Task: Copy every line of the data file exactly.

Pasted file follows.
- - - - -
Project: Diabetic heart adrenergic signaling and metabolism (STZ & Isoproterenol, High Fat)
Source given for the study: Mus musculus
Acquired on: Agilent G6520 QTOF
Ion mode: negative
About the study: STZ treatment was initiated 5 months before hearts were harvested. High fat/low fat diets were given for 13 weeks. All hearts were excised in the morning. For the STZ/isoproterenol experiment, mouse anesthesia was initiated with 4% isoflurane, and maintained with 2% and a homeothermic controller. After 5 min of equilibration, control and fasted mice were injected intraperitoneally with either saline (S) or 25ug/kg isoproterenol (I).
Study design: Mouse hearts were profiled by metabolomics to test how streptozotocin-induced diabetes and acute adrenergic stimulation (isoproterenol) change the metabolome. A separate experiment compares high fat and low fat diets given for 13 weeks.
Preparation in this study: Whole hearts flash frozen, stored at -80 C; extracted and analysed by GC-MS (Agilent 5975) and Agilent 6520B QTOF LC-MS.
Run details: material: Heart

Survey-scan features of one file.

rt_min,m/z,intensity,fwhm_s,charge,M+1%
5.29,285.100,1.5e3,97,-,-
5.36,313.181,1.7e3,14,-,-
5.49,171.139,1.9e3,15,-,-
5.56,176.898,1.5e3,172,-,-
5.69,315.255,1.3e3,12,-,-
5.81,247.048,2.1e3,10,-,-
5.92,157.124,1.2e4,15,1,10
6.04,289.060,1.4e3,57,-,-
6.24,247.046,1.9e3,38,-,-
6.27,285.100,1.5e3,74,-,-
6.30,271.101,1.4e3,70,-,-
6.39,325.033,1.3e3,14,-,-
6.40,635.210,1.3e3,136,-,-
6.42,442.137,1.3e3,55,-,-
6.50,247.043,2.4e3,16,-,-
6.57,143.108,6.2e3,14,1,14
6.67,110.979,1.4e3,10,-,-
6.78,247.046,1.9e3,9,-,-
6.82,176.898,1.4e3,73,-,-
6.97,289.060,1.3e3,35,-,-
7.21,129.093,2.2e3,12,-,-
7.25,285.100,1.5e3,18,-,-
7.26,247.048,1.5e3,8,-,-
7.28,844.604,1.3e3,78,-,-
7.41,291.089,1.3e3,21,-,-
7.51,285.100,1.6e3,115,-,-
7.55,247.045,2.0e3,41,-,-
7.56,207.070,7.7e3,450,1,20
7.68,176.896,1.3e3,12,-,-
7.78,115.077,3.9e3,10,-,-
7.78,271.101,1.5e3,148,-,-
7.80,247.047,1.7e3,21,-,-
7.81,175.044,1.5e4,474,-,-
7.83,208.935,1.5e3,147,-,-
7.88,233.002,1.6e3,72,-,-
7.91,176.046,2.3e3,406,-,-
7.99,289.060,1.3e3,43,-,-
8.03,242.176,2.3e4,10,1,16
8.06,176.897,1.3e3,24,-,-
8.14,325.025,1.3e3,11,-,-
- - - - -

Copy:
Project: Diabetic heart adrenergic signaling and metabolism (STZ & Isoproterenol, High Fat)
Source given for the study: Mus musculus
Acquired on: Agilent G6520 QTOF
Ion mode: negative
About the study: STZ treatment was initiated 5 months before hearts were harvested. High fat/low fat diets were given for 13 weeks. All hearts were excised in the morning. For the STZ/isoproterenol experiment, mouse anesthesia was initiated with 4% isoflurane, and maintained with 2% and a homeothermic controller. After 5 min of equilibration, control and fasted mice were injected intraperitoneally with either saline (S) or 25ug/kg isoproterenol (I).
Study design: Mouse hearts were profiled by metabolomics to test how streptozotocin-induced diabetes and acute adrenergic stimulation (isoproterenol) change the metabolome. A separate experiment compares high fat and low fat diets given for 13 weeks.
Preparation in this study: Whole hearts flash frozen, stored at -80 C; extracted and analysed by GC-MS (Agilent 5975) and Agilent 6520B QTOF LC-MS.
Run details: material: Heart

Survey-scan features of one file.

rt_min,m/z,intensity,fwhm_s,charge,M+1%
5.29,285.100,1.5e3,97,-,-
5.36,313.181,1.7e3,14,-,-
5.49,171.139,1.9e3,15,-,-
5.56,176.898,1.5e3,172,-,-
5.69,315.255,1.3e3,12,-,-
5.81,247.048,2.1e3,10,-,-
5.92,157.124,1.2e4,15,1,10
6.04,289.060,1.4e3,57,-,-
6.24,247.046,1.9e3,38,-,-
6.27,285.100,1.5e3,74,-,-
6.30,271.101,1.4e3,70,-,-
6.39,325.033,1.3e3,14,-,-
6.40,635.210,1.3e3,136,-,-
6.42,442.137,1.3e3,55,-,-
6.50,247.043,2.4e3,16,-,-
6.57,143.108,6.2e3,14,1,14
6.67,110.979,1.4e3,10,-,-
6.78,247.046,1.9e3,9,-,-
6.82,176.898,1.4e3,73,-,-
6.97,289.060,1.3e3,35,-,-
7.21,129.093,2.2e3,12,-,-
7.25,285.100,1.5e3,18,-,-
7.26,247.048,1.5e3,8,-,-
7.28,844.604,1.3e3,78,-,-
7.41,291.089,1.3e3,21,-,-
7.51,285.100,1.6e3,115,-,-
7.55,247.045,2.0e3,41,-,-
7.56,207.070,7.7e3,450,1,20
7.68,176.896,1.3e3,12,-,-
7.78,115.077,3.9e3,10,-,-
7.78,271.101,1.5e3,148,-,-
7.80,247.047,1.7e3,21,-,-
7.81,175.044,1.5e4,474,-,-
7.83,208.935,1.5e3,147,-,-
7.88,233.002,1.6e3,72,-,-
7.91,176.046,2.3e3,406,-,-
7.99,289.060,1.3e3,43,-,-
8.03,242.176,2.3e4,10,1,16
8.06,176.897,1.3e3,24,-,-
8.14,325.025,1.3e3,11,-,-